Your ex needs to immediately and privately consult with a criminal defense attorney. He should not talk about the matter with anyone--including you--, because what he says can be used against him in court. Making a party admission is the easiest way to ruin one's case.
You should speak privately with an attorney about this matter. A lot of things would need to be taken into consideration (i.e., in which state you wish to practice law, the severity and circumstances surrounding the offense, how you have matured since the offense was committed, whether you fully disclosed everything about the matter to the character and fitness investigators, etc).
Character and fitness is an odd process. I’ve heard of people becoming lawyers who have been convicted of...
You should immediately consult with a lawyer who practices criminal defense and appellate law. You only have a very limited window to file an appeal; do not wait to see an attorney.
Your Brady rights may have been violated (http://en.wikipedia.org/wiki/Brady_v._Maryland).
There are really two issues that you raise: (1) can you sue and (2) can you sue without paying anything.
The statute of limitations for battery in a civil action in Ohio is usually only one year. (http://codes.ohio.gov/orc/2305.111). However, the statute is longer in certain situations that involve sex-related matters. See Id. and (http://codes.ohio.gov/orc/2305.115).
Whether the lawsuit would cost you anything upfront depends on a lot of factors, including but not limited to: (1)...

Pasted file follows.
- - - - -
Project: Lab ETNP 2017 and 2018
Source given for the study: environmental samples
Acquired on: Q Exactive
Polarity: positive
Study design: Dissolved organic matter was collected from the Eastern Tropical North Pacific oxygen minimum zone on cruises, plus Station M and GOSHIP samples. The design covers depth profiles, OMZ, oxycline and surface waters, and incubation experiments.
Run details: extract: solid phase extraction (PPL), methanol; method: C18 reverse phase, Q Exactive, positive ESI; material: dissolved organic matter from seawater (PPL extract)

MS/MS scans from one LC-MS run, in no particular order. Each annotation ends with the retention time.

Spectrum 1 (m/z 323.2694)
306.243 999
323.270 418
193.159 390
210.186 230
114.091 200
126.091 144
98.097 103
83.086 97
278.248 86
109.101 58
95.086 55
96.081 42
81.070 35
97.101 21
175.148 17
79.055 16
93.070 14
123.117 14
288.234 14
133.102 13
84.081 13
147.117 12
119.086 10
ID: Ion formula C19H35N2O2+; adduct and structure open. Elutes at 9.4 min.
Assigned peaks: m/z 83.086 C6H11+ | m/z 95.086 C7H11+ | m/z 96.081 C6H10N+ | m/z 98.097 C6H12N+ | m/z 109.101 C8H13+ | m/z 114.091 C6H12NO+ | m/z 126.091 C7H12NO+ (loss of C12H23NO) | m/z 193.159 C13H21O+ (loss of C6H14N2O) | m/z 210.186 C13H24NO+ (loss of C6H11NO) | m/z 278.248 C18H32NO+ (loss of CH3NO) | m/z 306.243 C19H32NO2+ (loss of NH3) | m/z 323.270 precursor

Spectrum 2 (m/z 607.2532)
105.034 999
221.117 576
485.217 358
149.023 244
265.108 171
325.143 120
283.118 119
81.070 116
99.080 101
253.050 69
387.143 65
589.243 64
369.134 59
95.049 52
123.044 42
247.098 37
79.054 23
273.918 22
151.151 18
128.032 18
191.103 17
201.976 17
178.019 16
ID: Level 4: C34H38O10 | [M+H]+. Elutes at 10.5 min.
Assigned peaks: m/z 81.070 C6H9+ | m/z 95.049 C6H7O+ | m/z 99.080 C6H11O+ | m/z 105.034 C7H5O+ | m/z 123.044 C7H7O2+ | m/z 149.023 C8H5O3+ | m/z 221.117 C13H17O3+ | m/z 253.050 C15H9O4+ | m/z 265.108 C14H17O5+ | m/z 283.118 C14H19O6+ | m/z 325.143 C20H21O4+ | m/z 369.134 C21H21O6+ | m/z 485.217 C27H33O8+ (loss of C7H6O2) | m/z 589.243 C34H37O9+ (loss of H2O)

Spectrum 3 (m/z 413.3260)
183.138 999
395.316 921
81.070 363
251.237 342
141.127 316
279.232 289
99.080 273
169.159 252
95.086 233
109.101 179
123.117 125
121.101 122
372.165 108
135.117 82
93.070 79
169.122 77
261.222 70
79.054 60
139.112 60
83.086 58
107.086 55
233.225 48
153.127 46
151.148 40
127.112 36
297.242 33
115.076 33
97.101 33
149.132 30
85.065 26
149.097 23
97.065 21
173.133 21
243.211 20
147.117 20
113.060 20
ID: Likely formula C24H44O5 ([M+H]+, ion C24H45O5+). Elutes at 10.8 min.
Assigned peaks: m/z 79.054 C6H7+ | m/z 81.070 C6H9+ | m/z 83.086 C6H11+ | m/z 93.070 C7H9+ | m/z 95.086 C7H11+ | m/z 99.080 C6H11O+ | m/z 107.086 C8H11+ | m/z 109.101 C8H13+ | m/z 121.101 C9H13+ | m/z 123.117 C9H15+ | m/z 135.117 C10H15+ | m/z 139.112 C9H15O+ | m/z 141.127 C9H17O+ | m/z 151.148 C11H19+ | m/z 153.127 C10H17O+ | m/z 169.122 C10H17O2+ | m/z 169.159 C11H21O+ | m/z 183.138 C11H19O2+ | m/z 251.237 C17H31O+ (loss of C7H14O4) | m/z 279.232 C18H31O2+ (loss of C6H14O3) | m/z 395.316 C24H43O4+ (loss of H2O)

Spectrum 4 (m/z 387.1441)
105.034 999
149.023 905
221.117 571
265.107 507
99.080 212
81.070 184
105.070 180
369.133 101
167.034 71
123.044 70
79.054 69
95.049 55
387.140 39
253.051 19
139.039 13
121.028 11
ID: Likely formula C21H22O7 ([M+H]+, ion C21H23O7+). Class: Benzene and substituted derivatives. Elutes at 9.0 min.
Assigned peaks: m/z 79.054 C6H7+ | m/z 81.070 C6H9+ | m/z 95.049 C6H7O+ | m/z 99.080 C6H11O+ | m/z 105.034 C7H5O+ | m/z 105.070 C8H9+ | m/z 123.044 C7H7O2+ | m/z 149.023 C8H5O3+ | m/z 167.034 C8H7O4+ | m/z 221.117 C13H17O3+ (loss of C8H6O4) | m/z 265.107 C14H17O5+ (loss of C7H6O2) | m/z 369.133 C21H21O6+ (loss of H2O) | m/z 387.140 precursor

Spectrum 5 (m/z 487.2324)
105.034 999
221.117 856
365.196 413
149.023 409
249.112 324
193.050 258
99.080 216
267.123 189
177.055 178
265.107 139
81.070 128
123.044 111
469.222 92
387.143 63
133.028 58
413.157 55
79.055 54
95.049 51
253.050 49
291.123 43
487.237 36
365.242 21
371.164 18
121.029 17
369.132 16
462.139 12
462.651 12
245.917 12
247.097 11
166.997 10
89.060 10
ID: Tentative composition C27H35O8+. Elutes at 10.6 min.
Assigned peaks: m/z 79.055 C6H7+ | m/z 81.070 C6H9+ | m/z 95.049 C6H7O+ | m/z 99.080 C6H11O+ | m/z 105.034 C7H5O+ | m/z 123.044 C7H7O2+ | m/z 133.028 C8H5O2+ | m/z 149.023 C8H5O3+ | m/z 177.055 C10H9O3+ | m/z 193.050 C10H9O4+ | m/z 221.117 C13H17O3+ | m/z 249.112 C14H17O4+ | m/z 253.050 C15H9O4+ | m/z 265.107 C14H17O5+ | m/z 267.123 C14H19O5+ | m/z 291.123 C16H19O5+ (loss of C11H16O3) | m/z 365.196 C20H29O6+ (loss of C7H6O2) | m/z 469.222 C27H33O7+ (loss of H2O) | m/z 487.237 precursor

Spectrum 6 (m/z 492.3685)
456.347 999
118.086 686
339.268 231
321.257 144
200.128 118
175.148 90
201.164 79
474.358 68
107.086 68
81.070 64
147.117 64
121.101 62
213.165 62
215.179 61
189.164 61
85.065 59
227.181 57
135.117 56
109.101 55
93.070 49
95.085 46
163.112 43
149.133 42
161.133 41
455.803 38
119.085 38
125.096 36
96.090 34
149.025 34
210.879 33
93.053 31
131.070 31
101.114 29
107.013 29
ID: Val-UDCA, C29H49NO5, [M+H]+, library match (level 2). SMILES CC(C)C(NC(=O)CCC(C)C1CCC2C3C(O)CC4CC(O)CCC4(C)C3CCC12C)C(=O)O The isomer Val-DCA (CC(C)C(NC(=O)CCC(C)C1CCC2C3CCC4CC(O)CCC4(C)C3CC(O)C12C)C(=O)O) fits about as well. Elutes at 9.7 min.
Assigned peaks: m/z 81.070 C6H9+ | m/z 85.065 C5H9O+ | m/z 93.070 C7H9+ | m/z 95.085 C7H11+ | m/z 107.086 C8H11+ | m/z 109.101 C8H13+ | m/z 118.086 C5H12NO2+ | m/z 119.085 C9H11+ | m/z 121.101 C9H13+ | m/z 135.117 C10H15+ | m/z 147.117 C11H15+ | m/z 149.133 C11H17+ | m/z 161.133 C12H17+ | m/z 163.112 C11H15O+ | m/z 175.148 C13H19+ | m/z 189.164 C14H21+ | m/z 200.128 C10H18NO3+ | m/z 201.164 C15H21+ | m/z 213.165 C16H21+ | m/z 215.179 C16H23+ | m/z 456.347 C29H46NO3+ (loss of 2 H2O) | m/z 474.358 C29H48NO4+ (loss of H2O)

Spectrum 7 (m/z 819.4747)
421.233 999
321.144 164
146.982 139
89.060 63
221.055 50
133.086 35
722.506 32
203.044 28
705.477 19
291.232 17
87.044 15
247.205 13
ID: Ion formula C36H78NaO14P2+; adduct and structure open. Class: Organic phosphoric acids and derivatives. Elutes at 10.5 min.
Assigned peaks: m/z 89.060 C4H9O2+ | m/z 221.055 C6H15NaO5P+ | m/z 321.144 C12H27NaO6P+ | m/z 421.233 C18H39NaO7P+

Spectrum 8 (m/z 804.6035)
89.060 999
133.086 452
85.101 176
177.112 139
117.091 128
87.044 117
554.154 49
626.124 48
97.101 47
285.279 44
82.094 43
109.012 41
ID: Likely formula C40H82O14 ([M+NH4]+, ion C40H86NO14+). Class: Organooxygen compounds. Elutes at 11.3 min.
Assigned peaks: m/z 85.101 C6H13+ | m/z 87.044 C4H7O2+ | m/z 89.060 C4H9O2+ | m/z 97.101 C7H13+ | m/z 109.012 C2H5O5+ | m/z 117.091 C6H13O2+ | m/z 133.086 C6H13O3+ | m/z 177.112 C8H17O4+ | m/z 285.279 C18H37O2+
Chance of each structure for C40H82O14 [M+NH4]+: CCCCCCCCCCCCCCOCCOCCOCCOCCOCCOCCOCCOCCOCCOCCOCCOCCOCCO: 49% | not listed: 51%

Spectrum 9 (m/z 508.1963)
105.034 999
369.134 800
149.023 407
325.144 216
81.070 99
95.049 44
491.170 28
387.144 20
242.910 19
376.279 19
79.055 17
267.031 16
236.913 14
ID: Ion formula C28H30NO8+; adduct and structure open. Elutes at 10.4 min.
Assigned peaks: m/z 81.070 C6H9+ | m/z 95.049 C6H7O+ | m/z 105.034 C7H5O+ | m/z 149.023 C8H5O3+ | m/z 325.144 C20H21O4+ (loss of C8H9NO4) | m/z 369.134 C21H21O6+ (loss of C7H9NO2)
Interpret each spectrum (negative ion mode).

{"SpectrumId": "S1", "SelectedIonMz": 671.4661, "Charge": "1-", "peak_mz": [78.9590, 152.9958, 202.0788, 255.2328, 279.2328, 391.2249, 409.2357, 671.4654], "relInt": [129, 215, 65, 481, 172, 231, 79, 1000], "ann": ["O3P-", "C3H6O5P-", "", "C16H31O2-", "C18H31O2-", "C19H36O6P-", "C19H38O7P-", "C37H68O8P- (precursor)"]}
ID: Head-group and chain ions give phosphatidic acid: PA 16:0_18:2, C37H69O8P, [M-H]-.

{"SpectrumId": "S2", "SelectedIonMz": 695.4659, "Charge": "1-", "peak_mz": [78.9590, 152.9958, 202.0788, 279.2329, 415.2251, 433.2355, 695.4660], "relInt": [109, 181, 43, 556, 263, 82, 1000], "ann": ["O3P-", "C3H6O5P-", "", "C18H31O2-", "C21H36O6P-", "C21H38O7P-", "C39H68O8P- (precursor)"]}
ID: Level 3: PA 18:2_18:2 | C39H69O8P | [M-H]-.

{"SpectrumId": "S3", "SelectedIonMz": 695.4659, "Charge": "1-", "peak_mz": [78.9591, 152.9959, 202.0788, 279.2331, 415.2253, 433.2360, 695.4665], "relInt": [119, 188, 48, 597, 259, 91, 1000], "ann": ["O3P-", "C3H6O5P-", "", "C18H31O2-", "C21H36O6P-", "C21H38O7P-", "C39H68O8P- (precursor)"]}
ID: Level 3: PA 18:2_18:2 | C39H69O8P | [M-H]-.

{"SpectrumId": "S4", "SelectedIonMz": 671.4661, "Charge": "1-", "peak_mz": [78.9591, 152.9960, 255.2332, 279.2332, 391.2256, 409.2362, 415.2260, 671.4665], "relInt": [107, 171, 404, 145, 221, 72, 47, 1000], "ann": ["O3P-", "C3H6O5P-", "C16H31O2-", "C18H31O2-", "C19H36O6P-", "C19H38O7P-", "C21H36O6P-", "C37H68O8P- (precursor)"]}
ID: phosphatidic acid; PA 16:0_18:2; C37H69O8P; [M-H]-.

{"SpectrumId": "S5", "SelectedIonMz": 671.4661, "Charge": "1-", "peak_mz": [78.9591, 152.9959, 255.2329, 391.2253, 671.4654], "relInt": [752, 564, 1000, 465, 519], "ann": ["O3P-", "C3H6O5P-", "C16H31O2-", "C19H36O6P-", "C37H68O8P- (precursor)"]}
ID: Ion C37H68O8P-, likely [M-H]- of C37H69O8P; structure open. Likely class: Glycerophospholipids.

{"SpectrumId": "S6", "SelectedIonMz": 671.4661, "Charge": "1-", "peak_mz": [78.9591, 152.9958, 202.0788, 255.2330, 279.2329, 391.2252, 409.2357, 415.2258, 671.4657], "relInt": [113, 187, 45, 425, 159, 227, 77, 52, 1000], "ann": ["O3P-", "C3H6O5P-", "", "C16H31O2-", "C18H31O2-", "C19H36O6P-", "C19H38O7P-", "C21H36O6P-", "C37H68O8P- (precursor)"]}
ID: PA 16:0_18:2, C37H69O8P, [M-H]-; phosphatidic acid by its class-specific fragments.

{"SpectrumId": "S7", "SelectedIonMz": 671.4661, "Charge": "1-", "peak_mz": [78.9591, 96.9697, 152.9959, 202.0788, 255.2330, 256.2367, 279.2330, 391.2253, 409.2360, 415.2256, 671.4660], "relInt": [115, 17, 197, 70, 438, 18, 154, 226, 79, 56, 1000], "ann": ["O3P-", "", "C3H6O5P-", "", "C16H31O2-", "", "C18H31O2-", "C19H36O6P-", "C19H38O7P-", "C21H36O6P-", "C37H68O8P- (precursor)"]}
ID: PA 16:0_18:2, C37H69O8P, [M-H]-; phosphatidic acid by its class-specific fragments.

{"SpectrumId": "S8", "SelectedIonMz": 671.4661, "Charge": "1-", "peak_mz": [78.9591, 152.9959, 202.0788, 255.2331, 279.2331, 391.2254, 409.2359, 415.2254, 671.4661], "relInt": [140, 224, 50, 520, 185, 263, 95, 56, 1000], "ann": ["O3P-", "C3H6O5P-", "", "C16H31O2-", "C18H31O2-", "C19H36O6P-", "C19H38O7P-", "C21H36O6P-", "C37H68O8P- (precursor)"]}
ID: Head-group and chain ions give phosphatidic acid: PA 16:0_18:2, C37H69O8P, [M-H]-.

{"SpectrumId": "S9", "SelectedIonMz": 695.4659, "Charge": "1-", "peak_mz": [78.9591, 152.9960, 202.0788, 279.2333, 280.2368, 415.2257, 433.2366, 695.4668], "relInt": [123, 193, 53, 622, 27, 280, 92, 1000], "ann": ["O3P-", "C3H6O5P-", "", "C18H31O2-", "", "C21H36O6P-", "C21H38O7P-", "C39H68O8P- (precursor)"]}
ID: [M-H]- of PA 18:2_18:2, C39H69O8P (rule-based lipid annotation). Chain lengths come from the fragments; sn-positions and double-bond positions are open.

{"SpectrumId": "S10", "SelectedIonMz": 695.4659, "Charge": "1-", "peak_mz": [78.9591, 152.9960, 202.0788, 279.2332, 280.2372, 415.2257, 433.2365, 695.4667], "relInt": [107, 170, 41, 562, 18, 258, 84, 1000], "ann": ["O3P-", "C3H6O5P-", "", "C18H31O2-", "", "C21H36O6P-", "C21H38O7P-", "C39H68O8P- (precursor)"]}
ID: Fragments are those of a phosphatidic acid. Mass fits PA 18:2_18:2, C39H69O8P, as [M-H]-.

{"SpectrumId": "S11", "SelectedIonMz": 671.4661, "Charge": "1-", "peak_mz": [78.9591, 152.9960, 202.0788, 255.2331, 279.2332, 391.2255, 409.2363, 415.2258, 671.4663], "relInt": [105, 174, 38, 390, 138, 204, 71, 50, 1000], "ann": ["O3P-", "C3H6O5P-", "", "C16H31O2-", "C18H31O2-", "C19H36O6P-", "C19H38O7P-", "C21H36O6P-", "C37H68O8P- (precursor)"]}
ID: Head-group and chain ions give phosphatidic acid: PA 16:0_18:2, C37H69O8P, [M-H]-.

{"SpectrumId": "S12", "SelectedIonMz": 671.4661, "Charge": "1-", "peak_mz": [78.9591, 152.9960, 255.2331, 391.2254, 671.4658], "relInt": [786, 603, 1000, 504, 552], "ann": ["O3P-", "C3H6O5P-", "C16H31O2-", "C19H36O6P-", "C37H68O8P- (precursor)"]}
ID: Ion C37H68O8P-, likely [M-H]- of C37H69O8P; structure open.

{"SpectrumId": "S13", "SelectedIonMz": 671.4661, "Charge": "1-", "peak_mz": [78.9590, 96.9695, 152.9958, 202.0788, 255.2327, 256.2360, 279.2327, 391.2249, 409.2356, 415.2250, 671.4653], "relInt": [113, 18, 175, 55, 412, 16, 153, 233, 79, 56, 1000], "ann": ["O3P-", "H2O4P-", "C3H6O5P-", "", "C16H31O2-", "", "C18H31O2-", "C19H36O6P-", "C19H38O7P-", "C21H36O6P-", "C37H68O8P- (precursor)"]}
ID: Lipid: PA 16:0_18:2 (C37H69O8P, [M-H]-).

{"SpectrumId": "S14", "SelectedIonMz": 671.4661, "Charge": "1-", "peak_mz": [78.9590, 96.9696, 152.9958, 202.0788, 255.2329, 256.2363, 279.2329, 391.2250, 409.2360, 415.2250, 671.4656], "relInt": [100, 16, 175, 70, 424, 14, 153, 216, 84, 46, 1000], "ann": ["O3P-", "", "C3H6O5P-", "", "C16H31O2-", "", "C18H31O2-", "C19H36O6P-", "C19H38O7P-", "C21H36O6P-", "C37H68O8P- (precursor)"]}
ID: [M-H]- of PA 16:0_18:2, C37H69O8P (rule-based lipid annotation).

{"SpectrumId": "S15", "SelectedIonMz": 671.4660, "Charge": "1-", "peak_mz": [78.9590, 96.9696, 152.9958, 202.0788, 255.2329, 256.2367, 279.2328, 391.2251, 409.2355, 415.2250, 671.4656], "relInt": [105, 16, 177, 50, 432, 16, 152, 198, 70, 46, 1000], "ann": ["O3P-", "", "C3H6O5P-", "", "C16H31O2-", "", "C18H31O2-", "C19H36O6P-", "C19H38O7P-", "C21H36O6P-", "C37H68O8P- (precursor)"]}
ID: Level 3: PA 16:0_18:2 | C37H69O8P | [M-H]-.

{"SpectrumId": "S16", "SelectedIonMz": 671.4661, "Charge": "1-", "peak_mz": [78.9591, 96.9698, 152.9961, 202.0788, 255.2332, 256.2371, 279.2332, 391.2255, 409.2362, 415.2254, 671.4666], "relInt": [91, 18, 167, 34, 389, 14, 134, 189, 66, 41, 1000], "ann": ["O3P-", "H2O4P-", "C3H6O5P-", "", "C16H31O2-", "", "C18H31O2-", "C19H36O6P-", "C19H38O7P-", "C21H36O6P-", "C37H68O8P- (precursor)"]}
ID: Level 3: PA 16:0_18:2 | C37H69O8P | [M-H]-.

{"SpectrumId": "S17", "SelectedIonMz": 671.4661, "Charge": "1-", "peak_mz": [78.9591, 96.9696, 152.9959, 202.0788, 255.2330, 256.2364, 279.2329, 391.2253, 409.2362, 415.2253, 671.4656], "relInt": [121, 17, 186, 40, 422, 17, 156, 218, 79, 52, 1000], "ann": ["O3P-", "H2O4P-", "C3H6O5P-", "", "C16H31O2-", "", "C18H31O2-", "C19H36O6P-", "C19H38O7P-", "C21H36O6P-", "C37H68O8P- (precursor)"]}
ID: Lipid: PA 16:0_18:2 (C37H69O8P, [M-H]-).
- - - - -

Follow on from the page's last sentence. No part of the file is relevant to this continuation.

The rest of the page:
The age of consent in Ohio is sixteen for purposes of sexual conduct/contact (http://codes.ohio.gov/orc/2907.04). However, you could be charged with contributing to the delinquency of a minor if you cause her to become unruly (not follow parents' orders) or if you cause her to break the law (such as a curfew violation). Also, do not take photographs of her nude or encourage her to send them to you--you can be charged with manufacturing child pornography.
What you mean by "date" will...
A U.S. citizen has a First Amendment right to petition the government for redress of their grievances. http://en.wikipedia.org/wiki/Right_to_petition_in_the_United_States
It's not that judges don't like pro se litigants; rather, judges don't like people who don't understand or follow the rules of civil procedure and the rules of evidence.
You can consider consulting with a personal injury / consumer rights lawyer in Columbus, but since Game Stop gave you a new game after you complained, your damages are likely only nominal. I doubt you'd want to pay $200/hr for an attorney to sue Game Stop if you stand to win only $1 in damages.
You can consider filing a complaint with the Ohio Attorney General's Office.
You should speak privately with a criminal defense attorney. Many offer free initial consultations.
Take this matter seriously, for a conviction can have major ramifications for your career. An employer who hires someone with an alcohol-related conviction can be sued for negligent hiring if said employee commits a tort that involves alcohol. You shouldn't be eager to check the "I have been convicted of a crime" box on job applications. It can also have ramifications for professional...